284167 Reduction of VOC Emissions in High Purity Oxygen Activated Sludge Wastewater Treatment Process: Toxchem Based Fate & Emissions Modeling Case Study Conference Paper uri icon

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abstract

  • In the last decade, stringent regulations have been imposed on the permissible level of Volatile Organic Compound (VOC) emissions that can be emitted at industrial facilities. The clean air act amendments of 1990 and related regulatory extensions since then (e.g., National Emissions Standards for Hazardous Air Pollutants, NESHAPs) have significantly impacted the acceptable level of Volatile Organic Compound (VOC) emissions from industrial facilities (Woodward & Curran, 2006). A total of 188 organic compounds have been designated as Hazardous Air Pollutants (HAPs), and facilities which generate or handle these air toxics have been subjected to permitting, monitoring and reporting requirements. Although extensive emissions control efforts have been integrated into the production process at many industrial facilities, a significant amount of VOCs can still end up in the wastewater, where these VOCs can be stripped into the air during conveyance through collection systems or during biological treatment. Fate and Transport models are used for a variety of tasks including design, emissions analysis and regulatory reporting. The development of fate & transport models in wastewater collection and treatment systems were spurred by regulatory drivers like the Clean Air Act (Melcer, 1994). A variety of computer based fate & transport models such as BASTE, EPA Water Models (versions 7, 8 and 9), CORAL, PAVE, SIMS, TORONTO, INTERCEPTOR and Toxchem? have been applied for addressing the fate of volatile contaminants in collection systems, drop structures, weirs, quiescent surfaces, and wastewater treatment processes (Quigley et al, 2006; Melcer, 1994). EPA Water Models (7, 8 & 9) and Toxchem? are the most commonly utilized fate and emissions transport modeling platforms in the wastewater industry. The default aeration options in both of the commonly utilized fate & transport modeling platforms (EPA Water 7, 8, 9 & ToxChem) exclusively model the mass transfer behavior of diffused air processes or surface aeration style mechanical mixers. Attempts at modeling the performance of High Purity Oxygen (HPO) based devices have typically required finding the most appropriate approximation to the mass transfer and VOC stripping behavior of HPO aeration systems by modifying default parameters in the diffused air or surface aeration modules in fate and transport models (NYSERDA, 2000; Levine et al, 2010; Rodieck et al, 2001). Hydromantis recently released Toxchem? 4.1 (Hydromantis, 2012), which extends the simulation capabilities of the platform to include the modeling HPO and Sequencing Batch Reactor (SBR) process systems. This paper discusses results for VOC emissions modeling obtained by applying Toxchem? 4.1 to VOC reduction projects that utilize SBR and HPO systems. We provide a methodology for establishing the modifications that need to be made to the default parameters in diffuser and mechanical surface aeration modules in fate and transport models in order to enable VOC emissions characteristics associated with HPO systems to be modeled, and provide comparative analyses on the effect of the approach adopted on simulation results.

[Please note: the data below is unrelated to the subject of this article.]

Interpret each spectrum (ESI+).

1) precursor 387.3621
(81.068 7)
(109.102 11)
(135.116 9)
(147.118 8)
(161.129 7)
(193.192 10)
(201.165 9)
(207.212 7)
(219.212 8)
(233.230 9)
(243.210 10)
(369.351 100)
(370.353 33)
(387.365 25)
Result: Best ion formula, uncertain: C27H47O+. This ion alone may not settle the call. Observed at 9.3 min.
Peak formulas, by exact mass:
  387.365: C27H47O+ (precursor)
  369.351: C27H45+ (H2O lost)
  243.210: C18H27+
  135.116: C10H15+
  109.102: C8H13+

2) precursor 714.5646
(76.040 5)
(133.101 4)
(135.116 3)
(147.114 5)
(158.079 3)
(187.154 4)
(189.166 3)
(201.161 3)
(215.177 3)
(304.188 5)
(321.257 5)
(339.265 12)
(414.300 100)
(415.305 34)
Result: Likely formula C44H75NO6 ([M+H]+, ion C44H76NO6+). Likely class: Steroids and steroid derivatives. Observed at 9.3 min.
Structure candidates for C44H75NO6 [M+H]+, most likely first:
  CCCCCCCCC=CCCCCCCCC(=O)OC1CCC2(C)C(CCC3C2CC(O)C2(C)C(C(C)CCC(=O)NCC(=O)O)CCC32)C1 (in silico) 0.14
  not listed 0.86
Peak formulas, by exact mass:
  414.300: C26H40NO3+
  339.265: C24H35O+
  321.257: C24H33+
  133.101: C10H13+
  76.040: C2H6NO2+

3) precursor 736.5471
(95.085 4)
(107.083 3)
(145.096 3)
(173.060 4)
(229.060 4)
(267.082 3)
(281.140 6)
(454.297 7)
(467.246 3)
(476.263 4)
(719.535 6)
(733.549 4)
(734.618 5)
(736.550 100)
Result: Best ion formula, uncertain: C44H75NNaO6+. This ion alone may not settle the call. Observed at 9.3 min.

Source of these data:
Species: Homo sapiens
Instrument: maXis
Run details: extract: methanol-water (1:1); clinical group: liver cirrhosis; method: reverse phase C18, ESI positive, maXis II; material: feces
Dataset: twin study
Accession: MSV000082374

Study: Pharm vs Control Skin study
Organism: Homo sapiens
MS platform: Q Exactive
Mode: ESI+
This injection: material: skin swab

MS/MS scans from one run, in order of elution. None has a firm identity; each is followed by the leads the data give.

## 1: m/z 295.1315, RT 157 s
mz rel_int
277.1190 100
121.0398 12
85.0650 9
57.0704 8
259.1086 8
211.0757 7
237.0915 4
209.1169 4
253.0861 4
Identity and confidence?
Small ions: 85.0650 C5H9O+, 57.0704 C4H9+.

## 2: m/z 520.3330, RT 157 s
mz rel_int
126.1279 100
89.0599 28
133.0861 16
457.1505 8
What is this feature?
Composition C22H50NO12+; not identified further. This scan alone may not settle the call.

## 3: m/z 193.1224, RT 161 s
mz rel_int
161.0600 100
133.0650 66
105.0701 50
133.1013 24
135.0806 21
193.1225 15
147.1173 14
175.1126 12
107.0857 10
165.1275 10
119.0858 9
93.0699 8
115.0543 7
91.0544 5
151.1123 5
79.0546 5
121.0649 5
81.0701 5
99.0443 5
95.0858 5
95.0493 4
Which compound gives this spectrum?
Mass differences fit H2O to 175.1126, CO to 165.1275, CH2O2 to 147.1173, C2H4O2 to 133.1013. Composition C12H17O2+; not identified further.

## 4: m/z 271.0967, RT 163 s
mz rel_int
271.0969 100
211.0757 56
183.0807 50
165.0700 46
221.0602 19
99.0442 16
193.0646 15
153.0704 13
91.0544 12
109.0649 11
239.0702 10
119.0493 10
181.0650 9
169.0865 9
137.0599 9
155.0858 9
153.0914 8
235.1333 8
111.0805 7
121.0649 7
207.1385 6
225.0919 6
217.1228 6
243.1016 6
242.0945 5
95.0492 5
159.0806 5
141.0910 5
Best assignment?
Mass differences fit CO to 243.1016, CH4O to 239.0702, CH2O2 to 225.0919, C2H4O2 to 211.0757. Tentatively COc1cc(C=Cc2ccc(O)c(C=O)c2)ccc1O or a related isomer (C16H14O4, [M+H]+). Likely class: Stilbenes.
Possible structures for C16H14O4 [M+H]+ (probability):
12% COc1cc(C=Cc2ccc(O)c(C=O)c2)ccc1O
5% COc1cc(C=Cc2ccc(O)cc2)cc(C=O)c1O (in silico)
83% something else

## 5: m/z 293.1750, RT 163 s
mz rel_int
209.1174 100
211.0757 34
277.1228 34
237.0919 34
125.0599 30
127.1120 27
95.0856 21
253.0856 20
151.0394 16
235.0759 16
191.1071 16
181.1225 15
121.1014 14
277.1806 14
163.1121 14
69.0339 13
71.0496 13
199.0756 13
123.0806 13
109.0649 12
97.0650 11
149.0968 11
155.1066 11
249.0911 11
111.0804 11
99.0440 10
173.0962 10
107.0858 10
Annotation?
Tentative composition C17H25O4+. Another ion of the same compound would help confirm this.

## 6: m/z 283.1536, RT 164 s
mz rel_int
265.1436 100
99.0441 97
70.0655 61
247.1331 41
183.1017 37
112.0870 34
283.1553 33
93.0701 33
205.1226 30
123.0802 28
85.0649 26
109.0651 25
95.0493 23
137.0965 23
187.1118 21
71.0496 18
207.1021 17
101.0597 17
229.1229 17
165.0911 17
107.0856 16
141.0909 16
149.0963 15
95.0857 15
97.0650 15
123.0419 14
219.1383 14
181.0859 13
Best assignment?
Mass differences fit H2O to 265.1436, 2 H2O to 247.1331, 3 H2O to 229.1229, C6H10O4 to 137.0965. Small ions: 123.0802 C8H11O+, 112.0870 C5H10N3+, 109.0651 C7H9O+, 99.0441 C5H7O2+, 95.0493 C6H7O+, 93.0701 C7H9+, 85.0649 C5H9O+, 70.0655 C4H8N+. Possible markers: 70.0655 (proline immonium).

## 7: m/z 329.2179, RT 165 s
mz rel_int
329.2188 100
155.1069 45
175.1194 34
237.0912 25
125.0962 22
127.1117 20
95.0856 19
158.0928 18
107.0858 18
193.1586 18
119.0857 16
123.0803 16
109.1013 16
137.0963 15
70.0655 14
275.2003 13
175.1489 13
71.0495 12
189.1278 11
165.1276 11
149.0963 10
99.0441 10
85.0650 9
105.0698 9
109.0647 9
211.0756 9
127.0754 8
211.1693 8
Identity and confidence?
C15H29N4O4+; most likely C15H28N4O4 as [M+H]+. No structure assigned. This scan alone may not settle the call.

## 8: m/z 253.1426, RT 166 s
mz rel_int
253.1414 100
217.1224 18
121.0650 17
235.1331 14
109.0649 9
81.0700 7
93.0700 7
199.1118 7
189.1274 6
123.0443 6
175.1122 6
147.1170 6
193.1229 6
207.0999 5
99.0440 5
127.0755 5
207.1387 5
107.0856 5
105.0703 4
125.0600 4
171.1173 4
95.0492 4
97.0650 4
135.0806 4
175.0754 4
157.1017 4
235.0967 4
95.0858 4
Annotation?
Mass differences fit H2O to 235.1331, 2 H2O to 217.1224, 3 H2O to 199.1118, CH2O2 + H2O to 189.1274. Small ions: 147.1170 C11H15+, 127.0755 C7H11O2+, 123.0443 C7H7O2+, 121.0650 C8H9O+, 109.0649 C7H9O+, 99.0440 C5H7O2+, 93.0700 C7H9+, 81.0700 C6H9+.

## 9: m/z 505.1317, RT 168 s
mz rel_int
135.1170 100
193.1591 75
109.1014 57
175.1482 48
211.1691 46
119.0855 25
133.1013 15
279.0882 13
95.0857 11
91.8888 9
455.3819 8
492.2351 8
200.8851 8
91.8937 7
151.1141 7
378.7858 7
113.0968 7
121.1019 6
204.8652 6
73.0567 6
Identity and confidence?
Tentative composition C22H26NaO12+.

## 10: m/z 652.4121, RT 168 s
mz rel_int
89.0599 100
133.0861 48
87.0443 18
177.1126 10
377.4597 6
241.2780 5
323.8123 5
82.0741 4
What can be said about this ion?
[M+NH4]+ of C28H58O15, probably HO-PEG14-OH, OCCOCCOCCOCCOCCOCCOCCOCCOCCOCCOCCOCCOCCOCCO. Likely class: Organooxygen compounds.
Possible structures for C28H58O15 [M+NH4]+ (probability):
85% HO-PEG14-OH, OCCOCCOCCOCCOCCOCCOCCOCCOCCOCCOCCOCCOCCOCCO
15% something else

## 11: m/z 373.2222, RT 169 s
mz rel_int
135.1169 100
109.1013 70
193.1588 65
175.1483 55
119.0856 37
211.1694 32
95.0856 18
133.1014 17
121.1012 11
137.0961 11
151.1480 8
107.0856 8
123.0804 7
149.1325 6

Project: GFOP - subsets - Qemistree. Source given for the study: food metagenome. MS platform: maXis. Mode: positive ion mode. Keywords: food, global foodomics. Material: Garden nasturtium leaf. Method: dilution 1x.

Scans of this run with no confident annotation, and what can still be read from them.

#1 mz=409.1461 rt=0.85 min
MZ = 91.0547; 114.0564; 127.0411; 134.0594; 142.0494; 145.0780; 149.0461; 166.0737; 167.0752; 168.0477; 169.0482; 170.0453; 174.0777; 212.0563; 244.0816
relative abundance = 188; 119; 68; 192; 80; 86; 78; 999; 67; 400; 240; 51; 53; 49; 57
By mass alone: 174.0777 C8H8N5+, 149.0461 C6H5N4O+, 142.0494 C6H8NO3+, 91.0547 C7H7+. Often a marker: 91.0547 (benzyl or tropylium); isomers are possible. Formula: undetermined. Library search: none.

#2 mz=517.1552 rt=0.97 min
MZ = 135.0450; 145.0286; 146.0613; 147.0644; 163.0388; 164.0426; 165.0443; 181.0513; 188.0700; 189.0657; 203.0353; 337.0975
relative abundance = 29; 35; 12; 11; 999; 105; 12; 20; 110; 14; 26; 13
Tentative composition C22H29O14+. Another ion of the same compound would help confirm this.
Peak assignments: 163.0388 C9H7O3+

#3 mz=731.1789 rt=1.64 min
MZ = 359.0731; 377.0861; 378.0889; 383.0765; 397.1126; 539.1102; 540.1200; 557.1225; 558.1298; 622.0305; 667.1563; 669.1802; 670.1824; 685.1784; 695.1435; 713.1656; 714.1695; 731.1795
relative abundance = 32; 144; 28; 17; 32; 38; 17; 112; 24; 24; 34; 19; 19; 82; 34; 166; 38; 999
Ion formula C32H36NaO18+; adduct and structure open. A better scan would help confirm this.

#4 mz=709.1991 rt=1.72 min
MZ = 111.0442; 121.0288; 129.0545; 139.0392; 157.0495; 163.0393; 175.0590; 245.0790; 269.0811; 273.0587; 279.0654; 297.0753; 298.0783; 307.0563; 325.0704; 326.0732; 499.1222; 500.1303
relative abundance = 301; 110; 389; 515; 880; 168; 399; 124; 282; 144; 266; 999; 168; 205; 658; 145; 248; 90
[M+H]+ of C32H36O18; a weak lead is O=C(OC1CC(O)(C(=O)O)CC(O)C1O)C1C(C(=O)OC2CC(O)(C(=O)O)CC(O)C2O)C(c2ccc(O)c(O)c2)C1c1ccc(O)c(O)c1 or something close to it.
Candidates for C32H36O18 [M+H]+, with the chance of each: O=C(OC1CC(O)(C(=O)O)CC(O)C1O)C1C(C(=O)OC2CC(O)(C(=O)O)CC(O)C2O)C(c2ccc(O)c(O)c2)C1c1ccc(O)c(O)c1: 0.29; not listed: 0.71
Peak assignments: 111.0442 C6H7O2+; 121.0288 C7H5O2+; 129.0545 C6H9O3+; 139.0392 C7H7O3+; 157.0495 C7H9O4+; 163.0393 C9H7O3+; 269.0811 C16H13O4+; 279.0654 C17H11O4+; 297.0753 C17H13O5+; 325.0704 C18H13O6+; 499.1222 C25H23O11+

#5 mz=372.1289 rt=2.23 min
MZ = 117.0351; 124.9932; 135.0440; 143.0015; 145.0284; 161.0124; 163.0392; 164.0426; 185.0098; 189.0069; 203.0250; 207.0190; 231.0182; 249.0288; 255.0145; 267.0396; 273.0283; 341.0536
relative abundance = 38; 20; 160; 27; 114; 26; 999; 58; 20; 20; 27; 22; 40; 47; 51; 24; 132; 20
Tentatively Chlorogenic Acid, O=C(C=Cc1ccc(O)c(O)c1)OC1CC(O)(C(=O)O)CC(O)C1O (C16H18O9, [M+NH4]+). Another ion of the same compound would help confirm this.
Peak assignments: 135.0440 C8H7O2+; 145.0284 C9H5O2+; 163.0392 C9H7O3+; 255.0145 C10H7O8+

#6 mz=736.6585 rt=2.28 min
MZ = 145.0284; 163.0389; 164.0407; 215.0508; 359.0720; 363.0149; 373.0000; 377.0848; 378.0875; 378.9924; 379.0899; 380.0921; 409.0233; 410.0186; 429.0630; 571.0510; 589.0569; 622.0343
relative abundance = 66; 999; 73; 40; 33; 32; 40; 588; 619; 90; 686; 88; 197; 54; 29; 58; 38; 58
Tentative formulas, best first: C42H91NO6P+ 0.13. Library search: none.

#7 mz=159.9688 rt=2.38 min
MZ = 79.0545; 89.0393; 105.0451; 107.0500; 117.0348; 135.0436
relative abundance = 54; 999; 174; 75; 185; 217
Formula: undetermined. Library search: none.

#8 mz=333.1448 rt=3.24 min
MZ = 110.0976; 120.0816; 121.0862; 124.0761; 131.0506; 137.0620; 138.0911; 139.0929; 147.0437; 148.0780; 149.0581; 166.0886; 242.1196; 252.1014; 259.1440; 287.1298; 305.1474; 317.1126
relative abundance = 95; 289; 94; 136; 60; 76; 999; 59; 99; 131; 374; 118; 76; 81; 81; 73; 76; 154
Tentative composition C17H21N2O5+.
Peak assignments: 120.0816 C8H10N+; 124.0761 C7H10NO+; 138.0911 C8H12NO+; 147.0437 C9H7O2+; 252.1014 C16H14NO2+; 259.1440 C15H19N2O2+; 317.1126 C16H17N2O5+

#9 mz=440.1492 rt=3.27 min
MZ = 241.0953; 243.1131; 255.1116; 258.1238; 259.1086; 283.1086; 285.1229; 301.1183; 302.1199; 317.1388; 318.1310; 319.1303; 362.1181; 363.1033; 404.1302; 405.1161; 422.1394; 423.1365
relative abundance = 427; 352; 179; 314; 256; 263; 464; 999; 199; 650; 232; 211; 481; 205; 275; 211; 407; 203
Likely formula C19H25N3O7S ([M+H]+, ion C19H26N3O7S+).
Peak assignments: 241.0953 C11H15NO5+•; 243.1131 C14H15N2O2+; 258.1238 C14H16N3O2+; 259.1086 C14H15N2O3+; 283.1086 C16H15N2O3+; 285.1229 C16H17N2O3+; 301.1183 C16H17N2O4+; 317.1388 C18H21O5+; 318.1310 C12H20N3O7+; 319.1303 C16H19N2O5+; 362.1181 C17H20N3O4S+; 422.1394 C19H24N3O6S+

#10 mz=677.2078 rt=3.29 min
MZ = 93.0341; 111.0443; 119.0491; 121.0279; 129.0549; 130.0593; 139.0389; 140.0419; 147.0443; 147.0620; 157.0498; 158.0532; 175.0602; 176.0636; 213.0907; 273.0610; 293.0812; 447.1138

publication date

  • October 2012